Treatment of Achromobacter Ventilator-Associated Pneumonia in Critically Ill Trauma Patients.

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Abstract

BACKGROUND

Achromobacter sp are nonfermenting Gram-negative bacilli (NFGNB) that rarely cause severe infections, including ventilator-associated pneumonia (VAP). Data on the treatment of Achromobacter pneumonia are very limited, and the organism has been associated with a high mortality rate. Thus, more data are needed on treating this organism.

OBJECTIVE

To evaluate the treatment of Achromobacter VAP in critically ill trauma patients.

METHODS

This retrospective, observational study evaluated critically ill trauma patients who developed Achromobacter VAP. A previously published pathway for the diagnosis and management of VAP was used according to routine patient care. This included the use of quantitative bronchoscopic bronchoalveolar lavage cultures to definitively diagnose VAP.

RESULTS

A total of 37 episodes of Achromobacter VAP occurred in 34 trauma intensive care unit patients over a 15-year period. The most commonly used definitive antibiotics were imipenem/cilastatin, cefepime, or trimethoprim/sulfamethoxazole. The primary outcome of clinical success was achieved in 32 of 37 episodes (87%). This is similar to previous studies of other NFGNB VAP (eg, Pseudomonas, Acinetobacter) from the study center. Microbiological success was seen in 21 of 28 episodes (75%), and VAP-related mortality was 9% (3 of 34 patients).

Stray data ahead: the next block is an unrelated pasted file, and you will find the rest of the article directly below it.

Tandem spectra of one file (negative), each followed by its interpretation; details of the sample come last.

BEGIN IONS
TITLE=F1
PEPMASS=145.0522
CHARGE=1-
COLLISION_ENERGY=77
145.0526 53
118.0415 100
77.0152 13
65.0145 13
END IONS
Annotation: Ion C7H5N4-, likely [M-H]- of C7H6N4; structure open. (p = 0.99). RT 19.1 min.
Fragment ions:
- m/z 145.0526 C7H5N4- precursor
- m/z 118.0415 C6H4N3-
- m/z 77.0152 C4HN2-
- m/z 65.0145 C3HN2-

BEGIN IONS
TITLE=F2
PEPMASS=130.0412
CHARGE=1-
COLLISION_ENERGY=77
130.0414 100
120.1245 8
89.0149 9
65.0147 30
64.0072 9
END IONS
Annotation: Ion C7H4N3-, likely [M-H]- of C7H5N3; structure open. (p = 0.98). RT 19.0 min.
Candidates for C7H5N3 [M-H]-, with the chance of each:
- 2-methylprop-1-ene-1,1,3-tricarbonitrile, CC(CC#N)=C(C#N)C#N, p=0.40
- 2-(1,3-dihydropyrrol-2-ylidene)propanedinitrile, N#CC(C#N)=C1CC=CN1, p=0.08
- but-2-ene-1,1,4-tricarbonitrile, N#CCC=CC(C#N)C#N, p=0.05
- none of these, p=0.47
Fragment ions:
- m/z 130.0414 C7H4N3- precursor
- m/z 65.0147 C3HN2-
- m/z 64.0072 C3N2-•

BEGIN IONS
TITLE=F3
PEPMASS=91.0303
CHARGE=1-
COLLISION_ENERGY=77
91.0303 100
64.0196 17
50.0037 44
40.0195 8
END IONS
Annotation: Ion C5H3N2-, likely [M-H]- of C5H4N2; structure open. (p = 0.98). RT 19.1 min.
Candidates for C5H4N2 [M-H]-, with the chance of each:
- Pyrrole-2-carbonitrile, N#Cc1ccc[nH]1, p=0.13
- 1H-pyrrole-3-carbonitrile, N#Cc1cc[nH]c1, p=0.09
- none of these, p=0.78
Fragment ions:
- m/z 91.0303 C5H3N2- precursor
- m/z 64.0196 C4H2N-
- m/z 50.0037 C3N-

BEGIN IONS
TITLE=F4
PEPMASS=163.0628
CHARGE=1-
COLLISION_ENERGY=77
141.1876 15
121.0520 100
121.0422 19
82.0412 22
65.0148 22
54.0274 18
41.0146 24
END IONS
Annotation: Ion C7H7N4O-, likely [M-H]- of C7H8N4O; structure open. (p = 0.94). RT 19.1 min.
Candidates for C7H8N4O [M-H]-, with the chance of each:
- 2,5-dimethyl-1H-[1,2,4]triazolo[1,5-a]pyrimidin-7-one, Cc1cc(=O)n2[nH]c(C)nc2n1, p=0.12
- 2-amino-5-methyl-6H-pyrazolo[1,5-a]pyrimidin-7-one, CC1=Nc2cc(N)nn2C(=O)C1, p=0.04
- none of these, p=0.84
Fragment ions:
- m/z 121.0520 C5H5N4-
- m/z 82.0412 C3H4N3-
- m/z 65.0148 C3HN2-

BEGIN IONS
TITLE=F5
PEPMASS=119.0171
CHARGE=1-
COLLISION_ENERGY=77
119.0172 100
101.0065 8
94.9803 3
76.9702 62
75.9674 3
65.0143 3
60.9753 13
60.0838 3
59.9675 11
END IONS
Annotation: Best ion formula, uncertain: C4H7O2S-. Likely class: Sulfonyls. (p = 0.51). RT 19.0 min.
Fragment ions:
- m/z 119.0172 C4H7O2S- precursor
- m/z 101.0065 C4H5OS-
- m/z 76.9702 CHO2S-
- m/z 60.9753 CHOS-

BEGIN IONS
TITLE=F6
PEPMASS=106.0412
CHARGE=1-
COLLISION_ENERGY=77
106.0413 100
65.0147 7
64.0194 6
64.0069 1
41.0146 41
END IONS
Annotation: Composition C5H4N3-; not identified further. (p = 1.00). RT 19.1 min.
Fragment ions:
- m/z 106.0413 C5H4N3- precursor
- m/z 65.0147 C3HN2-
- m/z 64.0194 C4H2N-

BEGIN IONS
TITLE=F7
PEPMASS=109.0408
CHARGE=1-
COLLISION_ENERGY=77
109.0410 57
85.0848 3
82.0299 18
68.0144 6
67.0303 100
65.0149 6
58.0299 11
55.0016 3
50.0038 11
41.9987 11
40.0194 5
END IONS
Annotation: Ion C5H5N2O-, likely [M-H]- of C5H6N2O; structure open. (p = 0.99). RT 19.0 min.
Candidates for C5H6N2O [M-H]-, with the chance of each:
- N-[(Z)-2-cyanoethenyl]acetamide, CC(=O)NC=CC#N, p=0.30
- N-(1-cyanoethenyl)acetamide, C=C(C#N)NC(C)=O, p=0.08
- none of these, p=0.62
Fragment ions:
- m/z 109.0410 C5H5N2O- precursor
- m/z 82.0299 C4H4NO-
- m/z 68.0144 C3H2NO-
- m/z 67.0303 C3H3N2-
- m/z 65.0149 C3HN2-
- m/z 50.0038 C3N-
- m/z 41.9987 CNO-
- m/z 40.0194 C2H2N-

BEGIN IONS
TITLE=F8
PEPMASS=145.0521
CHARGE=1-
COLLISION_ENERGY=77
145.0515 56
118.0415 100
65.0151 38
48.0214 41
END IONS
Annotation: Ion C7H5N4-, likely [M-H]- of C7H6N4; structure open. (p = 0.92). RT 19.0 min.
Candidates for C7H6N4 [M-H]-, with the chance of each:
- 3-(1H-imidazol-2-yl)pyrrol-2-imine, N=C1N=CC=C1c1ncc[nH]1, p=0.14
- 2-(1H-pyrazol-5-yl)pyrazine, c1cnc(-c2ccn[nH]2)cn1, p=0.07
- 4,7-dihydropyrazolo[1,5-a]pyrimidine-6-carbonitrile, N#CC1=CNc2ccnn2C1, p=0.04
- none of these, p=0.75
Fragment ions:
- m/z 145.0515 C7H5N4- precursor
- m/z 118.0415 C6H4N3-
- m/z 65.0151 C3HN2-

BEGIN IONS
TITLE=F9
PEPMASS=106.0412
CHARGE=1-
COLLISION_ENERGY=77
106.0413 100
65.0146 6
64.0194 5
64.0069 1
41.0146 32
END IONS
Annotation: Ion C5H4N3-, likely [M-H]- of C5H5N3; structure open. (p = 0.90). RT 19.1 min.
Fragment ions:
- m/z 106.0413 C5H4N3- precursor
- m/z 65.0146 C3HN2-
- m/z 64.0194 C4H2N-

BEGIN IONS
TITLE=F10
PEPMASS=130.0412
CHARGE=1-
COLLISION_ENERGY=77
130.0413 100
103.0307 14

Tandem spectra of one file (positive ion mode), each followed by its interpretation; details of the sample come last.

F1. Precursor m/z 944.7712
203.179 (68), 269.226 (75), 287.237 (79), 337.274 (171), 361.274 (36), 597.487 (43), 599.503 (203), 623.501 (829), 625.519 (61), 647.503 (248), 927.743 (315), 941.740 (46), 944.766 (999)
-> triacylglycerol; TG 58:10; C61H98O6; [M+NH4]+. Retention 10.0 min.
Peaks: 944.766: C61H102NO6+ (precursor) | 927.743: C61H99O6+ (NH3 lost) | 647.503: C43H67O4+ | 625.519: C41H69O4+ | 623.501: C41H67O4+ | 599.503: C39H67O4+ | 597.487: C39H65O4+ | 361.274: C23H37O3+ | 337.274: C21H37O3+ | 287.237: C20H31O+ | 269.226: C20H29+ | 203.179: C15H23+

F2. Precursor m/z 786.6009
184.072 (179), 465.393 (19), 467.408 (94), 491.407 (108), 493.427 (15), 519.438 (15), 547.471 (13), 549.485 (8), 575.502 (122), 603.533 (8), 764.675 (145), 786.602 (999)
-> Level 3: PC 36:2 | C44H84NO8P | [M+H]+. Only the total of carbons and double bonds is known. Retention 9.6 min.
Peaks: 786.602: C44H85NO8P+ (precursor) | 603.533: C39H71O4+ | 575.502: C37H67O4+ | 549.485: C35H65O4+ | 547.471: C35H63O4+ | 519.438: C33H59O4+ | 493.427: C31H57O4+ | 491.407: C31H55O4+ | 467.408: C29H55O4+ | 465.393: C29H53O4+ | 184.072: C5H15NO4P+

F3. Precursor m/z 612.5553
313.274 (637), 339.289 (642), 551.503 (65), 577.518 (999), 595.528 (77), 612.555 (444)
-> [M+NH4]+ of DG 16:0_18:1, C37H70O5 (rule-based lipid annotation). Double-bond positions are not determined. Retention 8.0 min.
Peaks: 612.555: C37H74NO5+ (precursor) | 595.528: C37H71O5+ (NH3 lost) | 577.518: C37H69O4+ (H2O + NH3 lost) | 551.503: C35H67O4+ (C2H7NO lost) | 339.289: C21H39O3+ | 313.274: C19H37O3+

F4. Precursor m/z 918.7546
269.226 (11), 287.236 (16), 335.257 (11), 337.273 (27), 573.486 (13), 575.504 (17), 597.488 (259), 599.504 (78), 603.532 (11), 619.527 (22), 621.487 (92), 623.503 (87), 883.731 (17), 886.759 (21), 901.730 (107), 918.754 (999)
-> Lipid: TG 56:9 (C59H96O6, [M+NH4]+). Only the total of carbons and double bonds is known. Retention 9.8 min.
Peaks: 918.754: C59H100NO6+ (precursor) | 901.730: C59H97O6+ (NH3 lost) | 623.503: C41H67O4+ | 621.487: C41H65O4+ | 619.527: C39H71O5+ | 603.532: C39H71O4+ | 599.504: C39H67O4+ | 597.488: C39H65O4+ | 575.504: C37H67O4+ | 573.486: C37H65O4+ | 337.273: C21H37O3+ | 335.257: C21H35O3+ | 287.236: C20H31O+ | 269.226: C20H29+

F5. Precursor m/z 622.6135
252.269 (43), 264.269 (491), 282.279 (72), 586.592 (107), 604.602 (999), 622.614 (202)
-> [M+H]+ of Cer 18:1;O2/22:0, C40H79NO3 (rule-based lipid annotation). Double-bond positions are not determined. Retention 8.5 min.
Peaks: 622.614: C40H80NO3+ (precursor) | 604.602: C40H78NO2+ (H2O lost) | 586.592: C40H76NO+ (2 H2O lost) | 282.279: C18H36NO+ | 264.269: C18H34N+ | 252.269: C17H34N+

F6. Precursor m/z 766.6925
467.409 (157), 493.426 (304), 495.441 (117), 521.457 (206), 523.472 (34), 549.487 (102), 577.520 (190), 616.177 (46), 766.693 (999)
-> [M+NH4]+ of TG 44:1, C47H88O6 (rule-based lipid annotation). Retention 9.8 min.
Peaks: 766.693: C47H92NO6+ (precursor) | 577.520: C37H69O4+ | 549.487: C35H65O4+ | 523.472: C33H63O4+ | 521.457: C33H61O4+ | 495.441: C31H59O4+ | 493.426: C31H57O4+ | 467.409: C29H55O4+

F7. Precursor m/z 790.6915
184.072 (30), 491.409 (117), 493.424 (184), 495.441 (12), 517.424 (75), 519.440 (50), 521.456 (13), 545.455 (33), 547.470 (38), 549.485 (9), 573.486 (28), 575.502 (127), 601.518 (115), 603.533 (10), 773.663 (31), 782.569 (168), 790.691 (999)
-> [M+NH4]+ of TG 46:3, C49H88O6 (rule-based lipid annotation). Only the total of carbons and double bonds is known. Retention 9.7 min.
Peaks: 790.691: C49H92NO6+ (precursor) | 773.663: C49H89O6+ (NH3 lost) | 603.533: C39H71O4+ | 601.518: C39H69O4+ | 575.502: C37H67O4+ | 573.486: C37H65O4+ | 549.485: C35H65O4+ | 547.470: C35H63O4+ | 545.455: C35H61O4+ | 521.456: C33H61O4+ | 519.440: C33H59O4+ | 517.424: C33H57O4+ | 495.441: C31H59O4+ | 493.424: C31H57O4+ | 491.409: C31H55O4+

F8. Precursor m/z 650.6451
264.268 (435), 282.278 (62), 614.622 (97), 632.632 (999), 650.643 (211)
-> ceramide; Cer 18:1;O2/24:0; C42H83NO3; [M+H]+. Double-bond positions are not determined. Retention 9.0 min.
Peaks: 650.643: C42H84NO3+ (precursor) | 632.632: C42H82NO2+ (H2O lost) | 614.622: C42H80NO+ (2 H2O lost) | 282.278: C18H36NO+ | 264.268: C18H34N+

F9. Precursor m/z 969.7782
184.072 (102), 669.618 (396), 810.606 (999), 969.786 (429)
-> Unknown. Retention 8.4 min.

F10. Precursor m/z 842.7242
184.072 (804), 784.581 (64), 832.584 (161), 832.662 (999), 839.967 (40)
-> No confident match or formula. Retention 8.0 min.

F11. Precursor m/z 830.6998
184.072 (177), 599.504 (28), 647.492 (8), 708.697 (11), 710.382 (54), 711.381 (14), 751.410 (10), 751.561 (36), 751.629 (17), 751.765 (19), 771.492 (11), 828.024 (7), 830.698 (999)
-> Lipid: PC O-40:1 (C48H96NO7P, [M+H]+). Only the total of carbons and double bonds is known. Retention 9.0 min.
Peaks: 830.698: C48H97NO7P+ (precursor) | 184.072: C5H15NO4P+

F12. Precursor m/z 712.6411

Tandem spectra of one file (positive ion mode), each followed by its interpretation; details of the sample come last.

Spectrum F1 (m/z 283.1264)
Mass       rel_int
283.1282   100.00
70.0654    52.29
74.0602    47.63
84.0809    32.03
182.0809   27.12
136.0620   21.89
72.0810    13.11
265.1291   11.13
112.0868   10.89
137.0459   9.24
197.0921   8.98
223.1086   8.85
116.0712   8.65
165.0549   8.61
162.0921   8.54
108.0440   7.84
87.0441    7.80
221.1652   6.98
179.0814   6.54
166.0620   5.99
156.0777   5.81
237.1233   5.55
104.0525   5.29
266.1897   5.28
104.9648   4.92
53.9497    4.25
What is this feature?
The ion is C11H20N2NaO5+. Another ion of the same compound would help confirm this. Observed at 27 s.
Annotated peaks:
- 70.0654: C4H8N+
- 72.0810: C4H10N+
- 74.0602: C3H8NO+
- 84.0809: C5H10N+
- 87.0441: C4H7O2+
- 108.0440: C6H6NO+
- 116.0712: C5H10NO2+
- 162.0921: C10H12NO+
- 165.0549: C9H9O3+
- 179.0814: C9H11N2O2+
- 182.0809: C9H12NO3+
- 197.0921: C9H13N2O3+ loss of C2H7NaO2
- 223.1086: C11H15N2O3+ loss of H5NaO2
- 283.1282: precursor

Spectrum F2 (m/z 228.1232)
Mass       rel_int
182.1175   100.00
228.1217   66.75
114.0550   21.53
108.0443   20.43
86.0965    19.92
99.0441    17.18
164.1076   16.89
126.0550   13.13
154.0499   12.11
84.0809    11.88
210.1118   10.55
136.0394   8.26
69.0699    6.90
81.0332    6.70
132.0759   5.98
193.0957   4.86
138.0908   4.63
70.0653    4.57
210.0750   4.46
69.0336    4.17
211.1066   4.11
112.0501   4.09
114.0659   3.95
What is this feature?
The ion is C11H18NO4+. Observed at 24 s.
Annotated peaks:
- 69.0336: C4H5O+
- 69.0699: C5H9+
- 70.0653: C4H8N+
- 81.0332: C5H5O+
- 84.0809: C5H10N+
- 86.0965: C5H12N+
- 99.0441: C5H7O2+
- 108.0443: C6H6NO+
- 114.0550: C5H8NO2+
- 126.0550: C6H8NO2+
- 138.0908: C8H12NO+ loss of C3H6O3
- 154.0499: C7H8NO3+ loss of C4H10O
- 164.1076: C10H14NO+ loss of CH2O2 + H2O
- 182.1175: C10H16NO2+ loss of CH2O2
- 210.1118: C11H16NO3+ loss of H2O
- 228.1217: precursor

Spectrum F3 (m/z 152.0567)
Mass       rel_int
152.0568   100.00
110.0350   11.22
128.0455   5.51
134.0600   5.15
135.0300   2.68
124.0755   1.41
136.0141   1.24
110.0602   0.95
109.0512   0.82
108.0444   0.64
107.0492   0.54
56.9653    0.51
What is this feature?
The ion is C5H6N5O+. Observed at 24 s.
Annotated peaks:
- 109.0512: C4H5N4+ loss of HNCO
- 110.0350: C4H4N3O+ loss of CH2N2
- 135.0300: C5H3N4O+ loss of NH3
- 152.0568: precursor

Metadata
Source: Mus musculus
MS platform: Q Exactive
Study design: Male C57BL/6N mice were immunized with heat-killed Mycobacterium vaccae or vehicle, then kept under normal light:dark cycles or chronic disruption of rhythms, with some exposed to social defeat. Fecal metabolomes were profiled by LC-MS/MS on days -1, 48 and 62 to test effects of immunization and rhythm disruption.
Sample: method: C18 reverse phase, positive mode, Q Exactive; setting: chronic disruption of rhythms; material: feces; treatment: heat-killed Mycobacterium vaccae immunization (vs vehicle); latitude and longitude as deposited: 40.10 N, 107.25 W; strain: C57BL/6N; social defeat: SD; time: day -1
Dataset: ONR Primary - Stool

CONCLUSIONS

Achromobacter is a rare but potentially serious cause of VAP in critically ill patients. In this study, there was an acceptable success rate compared with other causes of NFGNB VAP in this patient population.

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